My understanding is that there is a review of the fee structures and the overhead allocations. All the honourable member has to do is go onto the DAFF website, for a start, and it is there to read. I am really pleased with the agreement that was reached with AMEC and the terms of reference also for the AMEC-government joint ministerial task force with the export meat program and export certification reform.

The work that has been happening and the work that still has to happen is really clear with those joint terms of reference. The government has invested a lot of money in this. The government has invested $127.5 million over three years in export certification reforms. That is money well spent and money that I want to see spent in that area. I understand that $85 million of that was in export certification. The government also approved the cost recovery impact statement. The budget for the meat program, as I have outlined, was subject to extensive consultation and we know what the budget allocations are from 2009-10, 2010-11 and 2011-12.

The industry and the government are always working to find efficiencies, and that helps productivity as well as savings. That is part and parcel of what industries do and what governments do all the time. It has been a great collective effort. We talk about credit where credit is due, and I know that in my local media I claimed some credit: I crowed too, because I represented the local industry. I worked collaboratively with the minister and with the local meat industry to ensure that there was that support in moving to that full cost recovery with the export certification scheme. The industry has been really sensible in moving to this.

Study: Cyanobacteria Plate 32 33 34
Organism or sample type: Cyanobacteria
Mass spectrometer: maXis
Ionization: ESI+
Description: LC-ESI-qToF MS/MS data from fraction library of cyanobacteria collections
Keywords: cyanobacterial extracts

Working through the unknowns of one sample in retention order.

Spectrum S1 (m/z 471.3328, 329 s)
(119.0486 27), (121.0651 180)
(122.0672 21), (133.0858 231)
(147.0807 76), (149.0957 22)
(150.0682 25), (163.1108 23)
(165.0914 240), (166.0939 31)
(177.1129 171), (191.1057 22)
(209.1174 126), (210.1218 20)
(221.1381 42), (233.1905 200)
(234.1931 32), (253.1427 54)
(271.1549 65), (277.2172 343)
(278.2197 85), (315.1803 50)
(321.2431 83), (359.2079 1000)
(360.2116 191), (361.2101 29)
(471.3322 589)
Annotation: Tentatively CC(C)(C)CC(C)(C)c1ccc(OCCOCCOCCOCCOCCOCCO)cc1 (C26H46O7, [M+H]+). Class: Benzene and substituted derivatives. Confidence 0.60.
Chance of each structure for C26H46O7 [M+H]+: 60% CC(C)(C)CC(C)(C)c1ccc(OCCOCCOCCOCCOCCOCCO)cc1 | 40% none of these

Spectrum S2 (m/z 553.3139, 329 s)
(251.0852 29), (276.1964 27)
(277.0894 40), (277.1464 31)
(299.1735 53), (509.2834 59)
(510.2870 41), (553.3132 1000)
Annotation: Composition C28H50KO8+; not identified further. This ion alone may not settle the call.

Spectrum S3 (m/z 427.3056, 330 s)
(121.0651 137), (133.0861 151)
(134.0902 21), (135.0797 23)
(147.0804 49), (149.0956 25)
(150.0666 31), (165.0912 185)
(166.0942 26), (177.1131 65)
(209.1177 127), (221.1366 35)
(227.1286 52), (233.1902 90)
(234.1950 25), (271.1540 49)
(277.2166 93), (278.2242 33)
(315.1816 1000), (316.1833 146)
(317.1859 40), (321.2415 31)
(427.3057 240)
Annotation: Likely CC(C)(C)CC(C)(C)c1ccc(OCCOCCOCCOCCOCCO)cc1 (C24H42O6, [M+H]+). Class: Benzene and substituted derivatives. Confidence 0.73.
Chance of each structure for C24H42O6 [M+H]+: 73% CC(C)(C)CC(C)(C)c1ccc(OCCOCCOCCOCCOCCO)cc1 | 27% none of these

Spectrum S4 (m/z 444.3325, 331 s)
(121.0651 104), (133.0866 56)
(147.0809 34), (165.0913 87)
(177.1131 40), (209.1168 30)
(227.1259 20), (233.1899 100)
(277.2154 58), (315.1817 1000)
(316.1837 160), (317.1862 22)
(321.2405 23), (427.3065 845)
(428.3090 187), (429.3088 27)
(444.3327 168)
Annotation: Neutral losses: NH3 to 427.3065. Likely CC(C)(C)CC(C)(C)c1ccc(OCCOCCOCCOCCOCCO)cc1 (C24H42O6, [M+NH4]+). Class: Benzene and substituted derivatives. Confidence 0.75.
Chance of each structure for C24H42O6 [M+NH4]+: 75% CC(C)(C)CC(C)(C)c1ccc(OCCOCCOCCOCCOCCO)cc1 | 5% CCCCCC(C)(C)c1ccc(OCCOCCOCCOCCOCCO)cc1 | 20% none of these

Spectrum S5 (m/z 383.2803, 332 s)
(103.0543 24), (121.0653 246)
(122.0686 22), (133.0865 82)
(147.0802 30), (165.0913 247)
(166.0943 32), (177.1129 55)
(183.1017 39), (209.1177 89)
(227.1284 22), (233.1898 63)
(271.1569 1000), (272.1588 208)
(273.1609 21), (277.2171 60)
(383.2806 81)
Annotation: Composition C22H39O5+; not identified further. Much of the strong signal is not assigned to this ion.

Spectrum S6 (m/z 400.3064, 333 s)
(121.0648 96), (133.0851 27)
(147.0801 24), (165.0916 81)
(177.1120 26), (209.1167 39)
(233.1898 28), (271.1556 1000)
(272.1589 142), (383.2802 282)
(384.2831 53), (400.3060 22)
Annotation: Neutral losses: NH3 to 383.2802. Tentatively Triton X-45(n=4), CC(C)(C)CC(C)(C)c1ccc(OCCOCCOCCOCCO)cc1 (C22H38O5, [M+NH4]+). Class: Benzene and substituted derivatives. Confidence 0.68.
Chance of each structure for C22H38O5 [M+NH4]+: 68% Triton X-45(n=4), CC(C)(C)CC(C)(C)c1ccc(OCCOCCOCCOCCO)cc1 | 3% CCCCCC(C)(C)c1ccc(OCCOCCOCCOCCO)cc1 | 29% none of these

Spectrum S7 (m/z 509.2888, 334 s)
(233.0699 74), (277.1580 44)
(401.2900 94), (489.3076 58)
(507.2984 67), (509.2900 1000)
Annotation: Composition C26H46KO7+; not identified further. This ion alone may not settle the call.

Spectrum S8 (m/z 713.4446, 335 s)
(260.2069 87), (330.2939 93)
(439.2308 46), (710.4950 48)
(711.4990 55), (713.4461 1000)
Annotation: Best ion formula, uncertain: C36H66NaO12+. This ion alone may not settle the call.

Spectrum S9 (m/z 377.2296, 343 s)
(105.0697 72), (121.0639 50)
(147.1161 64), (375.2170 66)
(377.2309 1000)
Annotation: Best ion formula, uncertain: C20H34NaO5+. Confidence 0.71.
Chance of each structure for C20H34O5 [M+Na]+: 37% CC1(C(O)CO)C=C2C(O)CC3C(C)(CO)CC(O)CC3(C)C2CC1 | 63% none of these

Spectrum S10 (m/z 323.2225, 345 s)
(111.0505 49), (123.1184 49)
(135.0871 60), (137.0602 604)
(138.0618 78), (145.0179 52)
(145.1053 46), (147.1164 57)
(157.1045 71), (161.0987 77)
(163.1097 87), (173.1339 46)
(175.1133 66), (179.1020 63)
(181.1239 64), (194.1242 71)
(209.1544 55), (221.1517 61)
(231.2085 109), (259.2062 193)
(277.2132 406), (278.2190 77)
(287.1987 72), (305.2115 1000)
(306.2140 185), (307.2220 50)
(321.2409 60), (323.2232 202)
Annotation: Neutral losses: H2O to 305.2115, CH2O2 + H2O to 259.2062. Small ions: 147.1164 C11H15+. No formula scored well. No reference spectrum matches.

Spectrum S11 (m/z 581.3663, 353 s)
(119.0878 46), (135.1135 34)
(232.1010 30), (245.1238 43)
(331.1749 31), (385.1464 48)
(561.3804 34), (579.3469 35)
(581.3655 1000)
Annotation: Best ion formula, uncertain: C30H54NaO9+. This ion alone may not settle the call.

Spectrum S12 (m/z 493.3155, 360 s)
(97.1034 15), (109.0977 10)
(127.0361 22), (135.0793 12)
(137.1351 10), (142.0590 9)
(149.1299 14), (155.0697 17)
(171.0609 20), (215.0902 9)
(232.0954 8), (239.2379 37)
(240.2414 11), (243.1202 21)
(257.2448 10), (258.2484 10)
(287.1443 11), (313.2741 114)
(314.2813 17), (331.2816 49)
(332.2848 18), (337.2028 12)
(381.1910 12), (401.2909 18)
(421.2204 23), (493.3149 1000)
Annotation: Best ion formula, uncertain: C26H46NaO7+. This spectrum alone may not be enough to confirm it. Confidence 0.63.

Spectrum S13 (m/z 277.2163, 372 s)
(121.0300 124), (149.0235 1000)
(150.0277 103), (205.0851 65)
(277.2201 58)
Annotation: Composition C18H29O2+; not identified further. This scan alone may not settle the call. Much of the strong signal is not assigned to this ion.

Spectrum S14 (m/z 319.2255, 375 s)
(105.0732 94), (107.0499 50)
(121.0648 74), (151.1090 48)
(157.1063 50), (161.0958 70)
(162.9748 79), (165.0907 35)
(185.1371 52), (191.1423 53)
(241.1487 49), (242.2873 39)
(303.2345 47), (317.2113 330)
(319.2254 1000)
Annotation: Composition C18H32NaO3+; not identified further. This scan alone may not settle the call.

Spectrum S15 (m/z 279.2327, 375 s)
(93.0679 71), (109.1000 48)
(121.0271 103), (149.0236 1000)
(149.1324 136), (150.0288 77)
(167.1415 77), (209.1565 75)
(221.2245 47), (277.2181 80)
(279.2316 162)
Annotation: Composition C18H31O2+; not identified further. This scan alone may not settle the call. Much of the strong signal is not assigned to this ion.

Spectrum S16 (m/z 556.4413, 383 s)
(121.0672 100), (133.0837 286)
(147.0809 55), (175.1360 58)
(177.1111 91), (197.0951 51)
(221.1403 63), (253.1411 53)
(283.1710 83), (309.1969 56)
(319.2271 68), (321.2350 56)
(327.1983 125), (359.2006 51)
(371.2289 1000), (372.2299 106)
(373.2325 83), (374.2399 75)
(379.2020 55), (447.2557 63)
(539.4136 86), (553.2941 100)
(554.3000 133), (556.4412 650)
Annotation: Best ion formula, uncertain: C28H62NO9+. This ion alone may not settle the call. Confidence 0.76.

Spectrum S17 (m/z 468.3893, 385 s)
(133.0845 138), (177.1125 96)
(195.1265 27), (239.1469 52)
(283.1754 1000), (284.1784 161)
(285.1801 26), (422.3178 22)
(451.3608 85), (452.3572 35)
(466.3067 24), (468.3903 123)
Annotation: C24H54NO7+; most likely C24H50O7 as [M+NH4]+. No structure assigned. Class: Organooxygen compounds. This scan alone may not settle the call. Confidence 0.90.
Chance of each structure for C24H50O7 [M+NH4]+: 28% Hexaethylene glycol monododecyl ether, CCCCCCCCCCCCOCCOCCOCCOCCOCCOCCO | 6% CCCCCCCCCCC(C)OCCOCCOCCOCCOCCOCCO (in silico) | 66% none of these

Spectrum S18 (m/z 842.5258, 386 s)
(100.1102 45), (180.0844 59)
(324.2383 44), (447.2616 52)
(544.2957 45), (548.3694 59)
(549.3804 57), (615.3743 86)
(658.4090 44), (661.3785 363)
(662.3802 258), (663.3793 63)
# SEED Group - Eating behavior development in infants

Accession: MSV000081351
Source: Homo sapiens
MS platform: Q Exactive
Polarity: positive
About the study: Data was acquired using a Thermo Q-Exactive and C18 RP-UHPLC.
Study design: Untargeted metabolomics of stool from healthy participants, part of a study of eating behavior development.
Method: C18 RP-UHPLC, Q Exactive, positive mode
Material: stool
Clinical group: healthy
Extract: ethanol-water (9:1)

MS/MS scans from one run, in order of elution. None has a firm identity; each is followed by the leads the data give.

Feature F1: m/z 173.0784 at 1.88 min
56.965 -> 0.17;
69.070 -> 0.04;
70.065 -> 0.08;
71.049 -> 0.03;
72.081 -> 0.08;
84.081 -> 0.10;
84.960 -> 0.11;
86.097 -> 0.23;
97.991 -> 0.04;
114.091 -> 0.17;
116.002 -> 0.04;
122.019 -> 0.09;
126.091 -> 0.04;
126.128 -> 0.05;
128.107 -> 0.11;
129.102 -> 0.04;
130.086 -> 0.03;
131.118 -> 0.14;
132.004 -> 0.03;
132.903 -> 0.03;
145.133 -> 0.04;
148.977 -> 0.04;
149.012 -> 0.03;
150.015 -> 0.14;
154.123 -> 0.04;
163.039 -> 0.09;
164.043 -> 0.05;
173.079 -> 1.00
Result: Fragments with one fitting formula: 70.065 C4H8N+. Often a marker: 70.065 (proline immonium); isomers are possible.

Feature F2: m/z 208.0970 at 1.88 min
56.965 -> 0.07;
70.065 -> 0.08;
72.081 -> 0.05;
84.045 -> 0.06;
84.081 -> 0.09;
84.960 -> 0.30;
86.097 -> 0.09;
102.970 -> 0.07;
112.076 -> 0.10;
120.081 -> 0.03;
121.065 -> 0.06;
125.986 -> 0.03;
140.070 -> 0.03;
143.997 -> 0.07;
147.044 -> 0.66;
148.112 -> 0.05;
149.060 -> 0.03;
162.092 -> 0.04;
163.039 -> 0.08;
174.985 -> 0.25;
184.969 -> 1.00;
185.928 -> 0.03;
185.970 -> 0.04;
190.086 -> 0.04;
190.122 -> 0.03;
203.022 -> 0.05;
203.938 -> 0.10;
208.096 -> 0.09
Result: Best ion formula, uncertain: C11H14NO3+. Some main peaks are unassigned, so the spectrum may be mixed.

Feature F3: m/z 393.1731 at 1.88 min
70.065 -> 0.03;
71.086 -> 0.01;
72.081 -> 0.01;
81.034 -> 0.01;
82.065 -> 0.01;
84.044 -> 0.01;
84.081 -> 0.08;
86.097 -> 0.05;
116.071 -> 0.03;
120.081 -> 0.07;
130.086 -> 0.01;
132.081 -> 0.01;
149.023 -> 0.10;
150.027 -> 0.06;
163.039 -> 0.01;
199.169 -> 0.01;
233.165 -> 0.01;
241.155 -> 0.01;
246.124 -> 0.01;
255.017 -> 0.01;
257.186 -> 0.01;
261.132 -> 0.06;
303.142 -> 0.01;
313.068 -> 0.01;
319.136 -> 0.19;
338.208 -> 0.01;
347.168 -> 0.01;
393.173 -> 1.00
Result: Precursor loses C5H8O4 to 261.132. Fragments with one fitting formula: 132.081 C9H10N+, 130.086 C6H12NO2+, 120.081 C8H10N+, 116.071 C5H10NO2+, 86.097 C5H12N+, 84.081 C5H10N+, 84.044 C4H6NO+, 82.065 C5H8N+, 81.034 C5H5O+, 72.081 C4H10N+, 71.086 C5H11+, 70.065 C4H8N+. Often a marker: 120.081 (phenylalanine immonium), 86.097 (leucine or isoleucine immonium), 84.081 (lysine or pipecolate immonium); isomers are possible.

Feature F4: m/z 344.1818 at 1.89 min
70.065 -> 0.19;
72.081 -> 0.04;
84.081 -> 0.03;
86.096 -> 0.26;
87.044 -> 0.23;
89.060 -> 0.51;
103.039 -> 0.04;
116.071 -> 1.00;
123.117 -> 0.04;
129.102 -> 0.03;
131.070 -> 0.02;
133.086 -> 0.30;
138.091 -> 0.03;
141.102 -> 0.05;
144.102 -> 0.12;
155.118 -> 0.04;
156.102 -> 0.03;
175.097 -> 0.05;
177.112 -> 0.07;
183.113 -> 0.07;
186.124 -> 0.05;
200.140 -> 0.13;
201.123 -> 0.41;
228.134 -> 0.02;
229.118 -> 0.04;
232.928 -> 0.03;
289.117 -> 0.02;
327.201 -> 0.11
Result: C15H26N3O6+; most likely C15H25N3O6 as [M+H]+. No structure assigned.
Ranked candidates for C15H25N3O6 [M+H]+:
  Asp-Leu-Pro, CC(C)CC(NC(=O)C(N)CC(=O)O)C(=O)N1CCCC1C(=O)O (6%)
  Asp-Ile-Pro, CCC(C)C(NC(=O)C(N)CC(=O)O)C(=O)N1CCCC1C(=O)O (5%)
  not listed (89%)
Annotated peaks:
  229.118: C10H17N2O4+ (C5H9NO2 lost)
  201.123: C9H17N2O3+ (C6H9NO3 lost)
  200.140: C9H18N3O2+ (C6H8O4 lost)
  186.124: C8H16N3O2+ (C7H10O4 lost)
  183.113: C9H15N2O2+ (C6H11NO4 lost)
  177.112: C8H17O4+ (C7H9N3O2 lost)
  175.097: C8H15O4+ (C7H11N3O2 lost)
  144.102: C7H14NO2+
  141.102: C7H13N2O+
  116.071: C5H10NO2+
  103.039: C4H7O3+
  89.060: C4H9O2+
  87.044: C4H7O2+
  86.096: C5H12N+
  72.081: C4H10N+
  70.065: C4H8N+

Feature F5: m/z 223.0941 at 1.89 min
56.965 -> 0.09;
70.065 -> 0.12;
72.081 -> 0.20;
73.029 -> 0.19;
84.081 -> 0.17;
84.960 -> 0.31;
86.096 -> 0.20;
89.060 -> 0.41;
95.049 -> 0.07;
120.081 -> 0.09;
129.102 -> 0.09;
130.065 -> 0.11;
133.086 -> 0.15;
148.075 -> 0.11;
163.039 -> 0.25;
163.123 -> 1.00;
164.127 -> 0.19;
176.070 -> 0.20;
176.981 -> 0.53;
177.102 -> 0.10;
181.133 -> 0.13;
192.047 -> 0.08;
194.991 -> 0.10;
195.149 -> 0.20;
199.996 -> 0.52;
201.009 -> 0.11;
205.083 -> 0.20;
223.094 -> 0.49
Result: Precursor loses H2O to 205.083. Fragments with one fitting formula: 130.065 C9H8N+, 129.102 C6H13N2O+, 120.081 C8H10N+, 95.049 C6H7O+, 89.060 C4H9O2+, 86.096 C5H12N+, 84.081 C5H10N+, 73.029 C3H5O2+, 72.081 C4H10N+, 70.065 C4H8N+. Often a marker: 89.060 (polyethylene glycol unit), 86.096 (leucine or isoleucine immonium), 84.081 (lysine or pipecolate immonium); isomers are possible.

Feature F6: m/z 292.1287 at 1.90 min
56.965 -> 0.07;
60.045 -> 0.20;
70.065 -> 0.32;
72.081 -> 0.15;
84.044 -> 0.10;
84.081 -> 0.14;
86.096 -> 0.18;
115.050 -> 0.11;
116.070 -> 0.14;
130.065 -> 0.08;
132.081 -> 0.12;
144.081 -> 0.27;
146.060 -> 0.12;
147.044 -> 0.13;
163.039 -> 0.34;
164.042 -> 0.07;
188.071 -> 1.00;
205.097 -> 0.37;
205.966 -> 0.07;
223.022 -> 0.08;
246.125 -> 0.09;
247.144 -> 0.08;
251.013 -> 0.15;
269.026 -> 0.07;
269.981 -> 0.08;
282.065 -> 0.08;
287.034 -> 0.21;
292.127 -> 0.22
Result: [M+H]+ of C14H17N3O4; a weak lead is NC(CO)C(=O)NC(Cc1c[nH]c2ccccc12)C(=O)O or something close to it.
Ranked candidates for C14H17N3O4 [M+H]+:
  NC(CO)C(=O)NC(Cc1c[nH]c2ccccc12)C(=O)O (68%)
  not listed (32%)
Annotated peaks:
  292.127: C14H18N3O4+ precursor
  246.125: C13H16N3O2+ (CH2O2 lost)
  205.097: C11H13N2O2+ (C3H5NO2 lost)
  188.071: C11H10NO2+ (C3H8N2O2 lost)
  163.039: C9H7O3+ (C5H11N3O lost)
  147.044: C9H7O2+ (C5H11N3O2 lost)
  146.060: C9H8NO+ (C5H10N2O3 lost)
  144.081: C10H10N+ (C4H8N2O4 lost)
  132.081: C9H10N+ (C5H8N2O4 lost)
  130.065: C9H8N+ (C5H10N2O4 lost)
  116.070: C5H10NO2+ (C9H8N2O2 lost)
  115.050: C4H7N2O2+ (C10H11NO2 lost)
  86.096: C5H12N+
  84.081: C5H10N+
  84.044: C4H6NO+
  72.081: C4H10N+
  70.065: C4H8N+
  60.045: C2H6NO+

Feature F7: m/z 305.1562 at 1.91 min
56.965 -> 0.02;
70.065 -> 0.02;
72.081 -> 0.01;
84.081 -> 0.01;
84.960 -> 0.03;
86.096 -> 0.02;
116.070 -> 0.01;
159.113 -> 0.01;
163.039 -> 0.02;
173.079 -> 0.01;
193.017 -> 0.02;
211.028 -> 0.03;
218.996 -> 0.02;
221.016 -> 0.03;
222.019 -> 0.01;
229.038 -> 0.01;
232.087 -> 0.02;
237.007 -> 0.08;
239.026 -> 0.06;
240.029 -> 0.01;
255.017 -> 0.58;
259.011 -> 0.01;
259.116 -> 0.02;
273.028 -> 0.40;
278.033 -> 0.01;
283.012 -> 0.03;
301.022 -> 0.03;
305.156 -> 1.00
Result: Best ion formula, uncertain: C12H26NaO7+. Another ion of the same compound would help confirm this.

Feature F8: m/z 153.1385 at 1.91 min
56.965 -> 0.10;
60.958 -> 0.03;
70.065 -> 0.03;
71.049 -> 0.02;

With the motion that we have before us it would be more useful if the time were spent even talking about how we can collaborate to some of the members who are seized and concerned with these issues. There is nothing against that in this place. It does not matter what party members come from, they can do that. We do that from time to time, and when we do that we do it well. And yet, time after time I am in this chamber and find myself speaking on motions like that which the honourable member for Calare has put up that are both out of time, out of date and irrelevant to what is actually happening at government level and in the industry.

My seat is a rural seat. I have agricultural industries, and I care about them and work with them. What galls me is seeing the National Party members just playing around all the time with this. When they are in government they are with the Liberal Party as part of a coalition and they support free trade and those things. Yet they come in here and say something else and go out into the electorate as though they do not. I have seen it with bananas and I have seen it with apples. They just go out and say what they want to and what they think somebody in the electorate wants to hear. That is not conscionable, it is not fair and it is not real to do that to farmers and to the industry. We have an obligation to be absolutely upfront with them about what is happening.

We are a trading nation. In the meat industry alone a lot of the chilled and packaged meat is exported. I want to give support where I can, and that is why I work to make sure that we, like the transition with the cost recovery and the certificate scheme, give support where the industry can work to find its efficiencies, where it can work to ensure that it stays competitive and where it can ensure that it continues to have market access but also develop further market access. That is what it is about: staying competitive and staying relevant. It is not about these nonsense motions that we have before the House.